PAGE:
Did I ever tell you that my well-used magnifying glass not only gets a workout over photographed libraries but comes in handy to peer into china closets and cabinets too? I was reminded of this little proclivity of mine when I posted about Gene Hovis' fabulous china closet a few weeks back. I've never met a salt cellar or a champagne saucer that I didn't like, so it's only natural for me to be a bit nosy when it comes to others' collections of table accoutrements. In fact, my excitement over these things is such that I might want to don evening wear whilst in the presence of my china and silver- much like Kelly Wearstler above.
So which china cabinets and closets have struck my fancy? Well, there have been many, but here are some of the more memorable ones. And remember, with the aid of a magnifying glass, you might just find some type of table oddity that you never knew existed. After all, you never know when a pudding trowel or a caster might come in handy.
The china closet of the late Geoffrey Beene. Beene obviously preferred a sleek and well-edited collection. See how great the white china looks with all of that silver and crystal? (Photo from House Beautiful Entertaining)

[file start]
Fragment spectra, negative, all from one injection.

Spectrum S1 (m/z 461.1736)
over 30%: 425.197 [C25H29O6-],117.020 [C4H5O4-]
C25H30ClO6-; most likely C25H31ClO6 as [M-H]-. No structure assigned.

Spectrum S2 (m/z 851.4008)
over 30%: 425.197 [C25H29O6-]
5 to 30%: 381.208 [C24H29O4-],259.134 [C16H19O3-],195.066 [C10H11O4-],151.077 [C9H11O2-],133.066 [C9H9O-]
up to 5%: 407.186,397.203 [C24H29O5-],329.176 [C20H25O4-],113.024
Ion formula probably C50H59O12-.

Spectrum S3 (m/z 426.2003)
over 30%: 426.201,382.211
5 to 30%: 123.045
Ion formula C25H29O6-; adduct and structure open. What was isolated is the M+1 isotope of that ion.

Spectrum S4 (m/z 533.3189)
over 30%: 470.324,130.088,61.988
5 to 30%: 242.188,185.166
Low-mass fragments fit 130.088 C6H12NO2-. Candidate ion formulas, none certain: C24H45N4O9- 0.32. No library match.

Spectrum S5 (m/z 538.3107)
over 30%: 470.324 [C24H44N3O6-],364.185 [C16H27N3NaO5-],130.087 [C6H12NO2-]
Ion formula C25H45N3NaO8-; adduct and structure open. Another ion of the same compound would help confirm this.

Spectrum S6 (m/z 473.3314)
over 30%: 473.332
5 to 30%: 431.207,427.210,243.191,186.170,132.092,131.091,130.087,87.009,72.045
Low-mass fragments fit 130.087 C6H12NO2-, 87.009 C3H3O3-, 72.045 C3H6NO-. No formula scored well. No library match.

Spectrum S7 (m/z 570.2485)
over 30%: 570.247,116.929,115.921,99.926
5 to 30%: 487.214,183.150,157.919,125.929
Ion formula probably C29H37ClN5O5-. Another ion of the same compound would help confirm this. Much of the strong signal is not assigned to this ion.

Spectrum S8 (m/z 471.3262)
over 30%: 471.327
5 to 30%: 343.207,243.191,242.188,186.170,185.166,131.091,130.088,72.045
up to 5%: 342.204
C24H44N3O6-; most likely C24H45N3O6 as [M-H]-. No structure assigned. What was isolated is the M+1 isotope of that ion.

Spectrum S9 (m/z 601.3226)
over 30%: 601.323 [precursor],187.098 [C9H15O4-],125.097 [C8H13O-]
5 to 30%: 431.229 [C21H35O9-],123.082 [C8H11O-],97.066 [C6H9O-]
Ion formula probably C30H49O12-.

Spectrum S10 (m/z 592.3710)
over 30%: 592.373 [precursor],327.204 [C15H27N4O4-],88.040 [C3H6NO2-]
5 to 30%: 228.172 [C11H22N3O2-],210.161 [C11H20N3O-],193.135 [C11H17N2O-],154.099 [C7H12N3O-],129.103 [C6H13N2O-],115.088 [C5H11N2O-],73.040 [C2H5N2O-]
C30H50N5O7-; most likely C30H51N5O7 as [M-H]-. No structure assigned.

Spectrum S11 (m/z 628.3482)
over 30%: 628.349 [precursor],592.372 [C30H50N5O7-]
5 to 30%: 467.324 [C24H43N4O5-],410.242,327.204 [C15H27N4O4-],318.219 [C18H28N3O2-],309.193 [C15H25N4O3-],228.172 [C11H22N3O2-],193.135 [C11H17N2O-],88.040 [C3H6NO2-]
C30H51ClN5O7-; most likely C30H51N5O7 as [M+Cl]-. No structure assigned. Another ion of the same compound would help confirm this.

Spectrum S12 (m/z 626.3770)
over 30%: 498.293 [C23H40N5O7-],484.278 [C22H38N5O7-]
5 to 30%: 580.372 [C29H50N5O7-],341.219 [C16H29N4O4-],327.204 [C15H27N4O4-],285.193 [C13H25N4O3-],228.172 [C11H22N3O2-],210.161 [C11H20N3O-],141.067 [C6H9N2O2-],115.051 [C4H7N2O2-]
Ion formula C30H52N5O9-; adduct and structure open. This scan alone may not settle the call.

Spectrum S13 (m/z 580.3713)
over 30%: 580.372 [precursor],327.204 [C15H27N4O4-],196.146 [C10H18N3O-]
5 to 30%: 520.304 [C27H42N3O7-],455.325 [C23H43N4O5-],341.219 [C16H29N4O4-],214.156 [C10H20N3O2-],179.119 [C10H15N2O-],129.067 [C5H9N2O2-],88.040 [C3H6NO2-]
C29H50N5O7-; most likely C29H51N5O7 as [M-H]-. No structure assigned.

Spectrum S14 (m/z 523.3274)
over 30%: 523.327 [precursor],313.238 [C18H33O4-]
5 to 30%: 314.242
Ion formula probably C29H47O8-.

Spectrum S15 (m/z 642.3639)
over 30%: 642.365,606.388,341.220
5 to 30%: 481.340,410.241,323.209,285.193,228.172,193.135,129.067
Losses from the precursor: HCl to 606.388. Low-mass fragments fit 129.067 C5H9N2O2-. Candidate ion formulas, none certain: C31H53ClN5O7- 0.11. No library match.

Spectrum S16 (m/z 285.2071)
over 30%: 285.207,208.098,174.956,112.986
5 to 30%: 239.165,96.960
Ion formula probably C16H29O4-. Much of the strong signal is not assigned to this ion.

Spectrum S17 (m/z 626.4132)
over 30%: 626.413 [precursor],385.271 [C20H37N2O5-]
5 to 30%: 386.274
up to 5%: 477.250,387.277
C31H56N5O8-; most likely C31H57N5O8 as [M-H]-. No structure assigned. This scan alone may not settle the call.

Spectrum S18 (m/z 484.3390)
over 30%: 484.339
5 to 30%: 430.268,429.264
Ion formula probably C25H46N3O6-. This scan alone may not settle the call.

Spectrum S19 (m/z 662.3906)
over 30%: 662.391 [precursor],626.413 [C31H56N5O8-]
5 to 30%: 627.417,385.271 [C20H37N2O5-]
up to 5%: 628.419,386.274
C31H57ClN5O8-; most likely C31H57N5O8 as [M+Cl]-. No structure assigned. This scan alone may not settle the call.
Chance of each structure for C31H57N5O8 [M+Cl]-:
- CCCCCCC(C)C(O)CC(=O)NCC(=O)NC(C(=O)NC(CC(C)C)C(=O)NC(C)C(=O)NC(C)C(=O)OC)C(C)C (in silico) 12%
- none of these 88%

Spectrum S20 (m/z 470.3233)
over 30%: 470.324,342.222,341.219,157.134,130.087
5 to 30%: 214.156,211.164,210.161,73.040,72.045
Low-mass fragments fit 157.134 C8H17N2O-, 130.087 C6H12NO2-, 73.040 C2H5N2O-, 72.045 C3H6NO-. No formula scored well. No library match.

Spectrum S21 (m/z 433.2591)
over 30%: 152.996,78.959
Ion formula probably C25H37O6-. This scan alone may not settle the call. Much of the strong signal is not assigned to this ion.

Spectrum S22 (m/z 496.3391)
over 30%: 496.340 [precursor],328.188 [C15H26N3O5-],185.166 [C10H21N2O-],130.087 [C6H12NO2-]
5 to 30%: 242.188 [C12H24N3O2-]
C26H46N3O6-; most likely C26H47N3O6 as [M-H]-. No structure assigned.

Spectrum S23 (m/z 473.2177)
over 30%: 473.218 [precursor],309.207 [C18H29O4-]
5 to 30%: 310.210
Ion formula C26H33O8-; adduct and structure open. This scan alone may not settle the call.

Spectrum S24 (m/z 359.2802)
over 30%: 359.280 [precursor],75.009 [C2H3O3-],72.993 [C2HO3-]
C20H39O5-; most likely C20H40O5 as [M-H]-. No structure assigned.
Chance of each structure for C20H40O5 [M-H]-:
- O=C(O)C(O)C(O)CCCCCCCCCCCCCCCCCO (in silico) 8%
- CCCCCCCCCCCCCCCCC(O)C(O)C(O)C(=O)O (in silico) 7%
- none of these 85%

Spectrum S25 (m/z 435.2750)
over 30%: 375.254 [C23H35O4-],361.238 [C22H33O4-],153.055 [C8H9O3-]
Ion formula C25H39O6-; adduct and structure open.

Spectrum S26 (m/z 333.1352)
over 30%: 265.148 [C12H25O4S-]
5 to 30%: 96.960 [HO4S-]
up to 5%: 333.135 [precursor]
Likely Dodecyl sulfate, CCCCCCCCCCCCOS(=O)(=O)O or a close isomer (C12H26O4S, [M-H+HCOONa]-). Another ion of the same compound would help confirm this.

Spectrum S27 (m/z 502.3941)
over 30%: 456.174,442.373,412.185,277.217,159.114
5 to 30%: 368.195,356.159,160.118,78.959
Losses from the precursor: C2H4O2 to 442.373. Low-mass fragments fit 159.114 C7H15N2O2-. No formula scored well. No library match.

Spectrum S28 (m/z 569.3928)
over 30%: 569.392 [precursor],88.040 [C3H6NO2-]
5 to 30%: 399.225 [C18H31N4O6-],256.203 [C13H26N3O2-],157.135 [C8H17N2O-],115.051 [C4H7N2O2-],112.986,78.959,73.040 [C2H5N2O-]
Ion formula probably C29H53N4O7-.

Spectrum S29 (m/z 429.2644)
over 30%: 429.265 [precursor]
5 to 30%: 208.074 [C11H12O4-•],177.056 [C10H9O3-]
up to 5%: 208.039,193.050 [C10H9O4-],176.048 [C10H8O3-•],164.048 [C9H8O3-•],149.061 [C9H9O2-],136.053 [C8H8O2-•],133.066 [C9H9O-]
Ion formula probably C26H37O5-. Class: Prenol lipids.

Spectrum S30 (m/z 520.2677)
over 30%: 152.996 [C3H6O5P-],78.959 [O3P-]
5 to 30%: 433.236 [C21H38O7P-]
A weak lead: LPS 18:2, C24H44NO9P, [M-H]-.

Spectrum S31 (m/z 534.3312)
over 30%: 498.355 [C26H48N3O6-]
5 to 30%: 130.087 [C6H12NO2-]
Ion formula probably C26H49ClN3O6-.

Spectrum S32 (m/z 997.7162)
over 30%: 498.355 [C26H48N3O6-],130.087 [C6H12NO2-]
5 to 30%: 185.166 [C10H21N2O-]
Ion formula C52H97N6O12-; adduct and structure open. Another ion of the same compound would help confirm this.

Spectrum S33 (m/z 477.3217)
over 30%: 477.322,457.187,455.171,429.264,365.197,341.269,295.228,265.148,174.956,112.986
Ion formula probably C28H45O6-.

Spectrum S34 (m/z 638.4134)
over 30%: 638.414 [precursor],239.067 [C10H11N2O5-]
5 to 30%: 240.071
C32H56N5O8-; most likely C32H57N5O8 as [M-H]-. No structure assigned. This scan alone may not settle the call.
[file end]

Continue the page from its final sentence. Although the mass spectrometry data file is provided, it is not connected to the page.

Christopher Spitzmiller did an excellent job of displaying his collection of china and copper cookware in his small New York kitchen. You can tell he is someone who likes to cook and entertain- my kind of guy! (Photo from Elle Decor, photographer William Waldron)
Spitzmiller was inspired by this New York kitchen of Wade McCann. Now, I know that some of you may be overwhelmed by the amount of "stuff" in this kitchen, but look at how wonderful the stuff is. I think I'm fascinated by the breadth of this man's collection. And to think that I always believed you could get away with only two or three decanters! (Photo from Private New York)
I completely get Bunny Williams. Maybe it's our shared Southern heritage, or perhaps it's our love of fine things. Whatever it is, this closet in her Connecticut home is right up my alley. First, her pressed tablecloths are stored on hangers in her entertaining closet. A very clever solution that I would like to try someday. And buying candles in bulk? I've done that too with my late, great Williamsburg candles. Basically, this closet is so well thought out that it would appeal to all neatniks. (Photo from An Affair with a House)
And for a historical reference, here is the games room at the 18th c. Music Pavilion, the last standing structure of the estate of Comtesse de Provence, the wife of the man who would become Louis XVIII. Purchased by the Bazaine family in 1960, the Pavilion has been restored to its former glory. The cabinets in the games room are filled with Vieux Paris dinner services as well as Sevres porcelain.
(Image at top from Domicilium Decoratus)